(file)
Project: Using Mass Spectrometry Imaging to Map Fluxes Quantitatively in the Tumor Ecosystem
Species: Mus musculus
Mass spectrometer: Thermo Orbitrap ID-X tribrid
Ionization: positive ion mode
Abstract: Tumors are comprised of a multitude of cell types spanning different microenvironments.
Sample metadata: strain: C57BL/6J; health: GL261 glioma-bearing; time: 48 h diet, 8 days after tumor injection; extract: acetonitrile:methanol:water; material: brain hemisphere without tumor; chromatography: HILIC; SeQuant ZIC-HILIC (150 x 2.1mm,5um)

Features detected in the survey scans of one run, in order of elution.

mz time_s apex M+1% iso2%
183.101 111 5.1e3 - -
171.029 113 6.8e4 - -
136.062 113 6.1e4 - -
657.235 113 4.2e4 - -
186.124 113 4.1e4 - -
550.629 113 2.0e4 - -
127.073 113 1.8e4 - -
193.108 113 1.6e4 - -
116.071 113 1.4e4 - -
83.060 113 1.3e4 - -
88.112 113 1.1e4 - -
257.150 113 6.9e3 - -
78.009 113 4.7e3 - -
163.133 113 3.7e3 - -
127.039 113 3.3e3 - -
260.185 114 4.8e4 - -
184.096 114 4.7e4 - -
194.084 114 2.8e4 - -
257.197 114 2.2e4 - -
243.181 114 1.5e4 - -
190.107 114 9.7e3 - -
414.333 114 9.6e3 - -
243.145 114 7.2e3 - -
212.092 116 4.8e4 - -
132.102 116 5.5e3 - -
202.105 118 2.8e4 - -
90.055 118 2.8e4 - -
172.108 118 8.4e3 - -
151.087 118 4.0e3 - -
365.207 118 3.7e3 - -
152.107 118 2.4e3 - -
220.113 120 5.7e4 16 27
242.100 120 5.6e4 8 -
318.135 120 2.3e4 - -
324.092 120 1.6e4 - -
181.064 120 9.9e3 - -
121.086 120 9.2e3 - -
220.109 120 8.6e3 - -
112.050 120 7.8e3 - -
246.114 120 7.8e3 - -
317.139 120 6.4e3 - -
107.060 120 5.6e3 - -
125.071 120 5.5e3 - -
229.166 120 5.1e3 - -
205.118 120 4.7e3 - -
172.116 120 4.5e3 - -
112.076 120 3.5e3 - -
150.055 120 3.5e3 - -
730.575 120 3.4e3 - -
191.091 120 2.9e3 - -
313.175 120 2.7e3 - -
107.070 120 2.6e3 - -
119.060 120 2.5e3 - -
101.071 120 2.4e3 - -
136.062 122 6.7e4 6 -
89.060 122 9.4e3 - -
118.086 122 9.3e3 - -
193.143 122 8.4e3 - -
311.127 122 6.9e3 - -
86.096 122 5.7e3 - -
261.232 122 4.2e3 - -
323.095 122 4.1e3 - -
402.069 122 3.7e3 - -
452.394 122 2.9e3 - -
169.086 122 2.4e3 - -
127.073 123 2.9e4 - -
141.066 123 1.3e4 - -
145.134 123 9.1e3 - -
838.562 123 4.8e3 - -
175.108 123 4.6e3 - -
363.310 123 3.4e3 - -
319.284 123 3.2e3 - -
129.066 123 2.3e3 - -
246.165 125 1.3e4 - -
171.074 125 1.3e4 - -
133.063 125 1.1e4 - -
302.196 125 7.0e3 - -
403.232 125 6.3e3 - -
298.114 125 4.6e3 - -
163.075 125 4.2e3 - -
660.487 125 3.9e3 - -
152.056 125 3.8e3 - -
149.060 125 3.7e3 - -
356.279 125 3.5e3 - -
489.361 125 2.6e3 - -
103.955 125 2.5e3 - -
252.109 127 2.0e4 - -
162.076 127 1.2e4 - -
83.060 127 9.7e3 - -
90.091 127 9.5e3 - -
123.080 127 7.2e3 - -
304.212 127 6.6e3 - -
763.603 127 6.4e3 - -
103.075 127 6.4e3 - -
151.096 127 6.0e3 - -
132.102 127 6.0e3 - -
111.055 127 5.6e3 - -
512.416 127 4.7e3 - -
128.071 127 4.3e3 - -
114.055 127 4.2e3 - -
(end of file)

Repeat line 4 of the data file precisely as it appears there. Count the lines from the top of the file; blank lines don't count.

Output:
Ionization: positive ion mode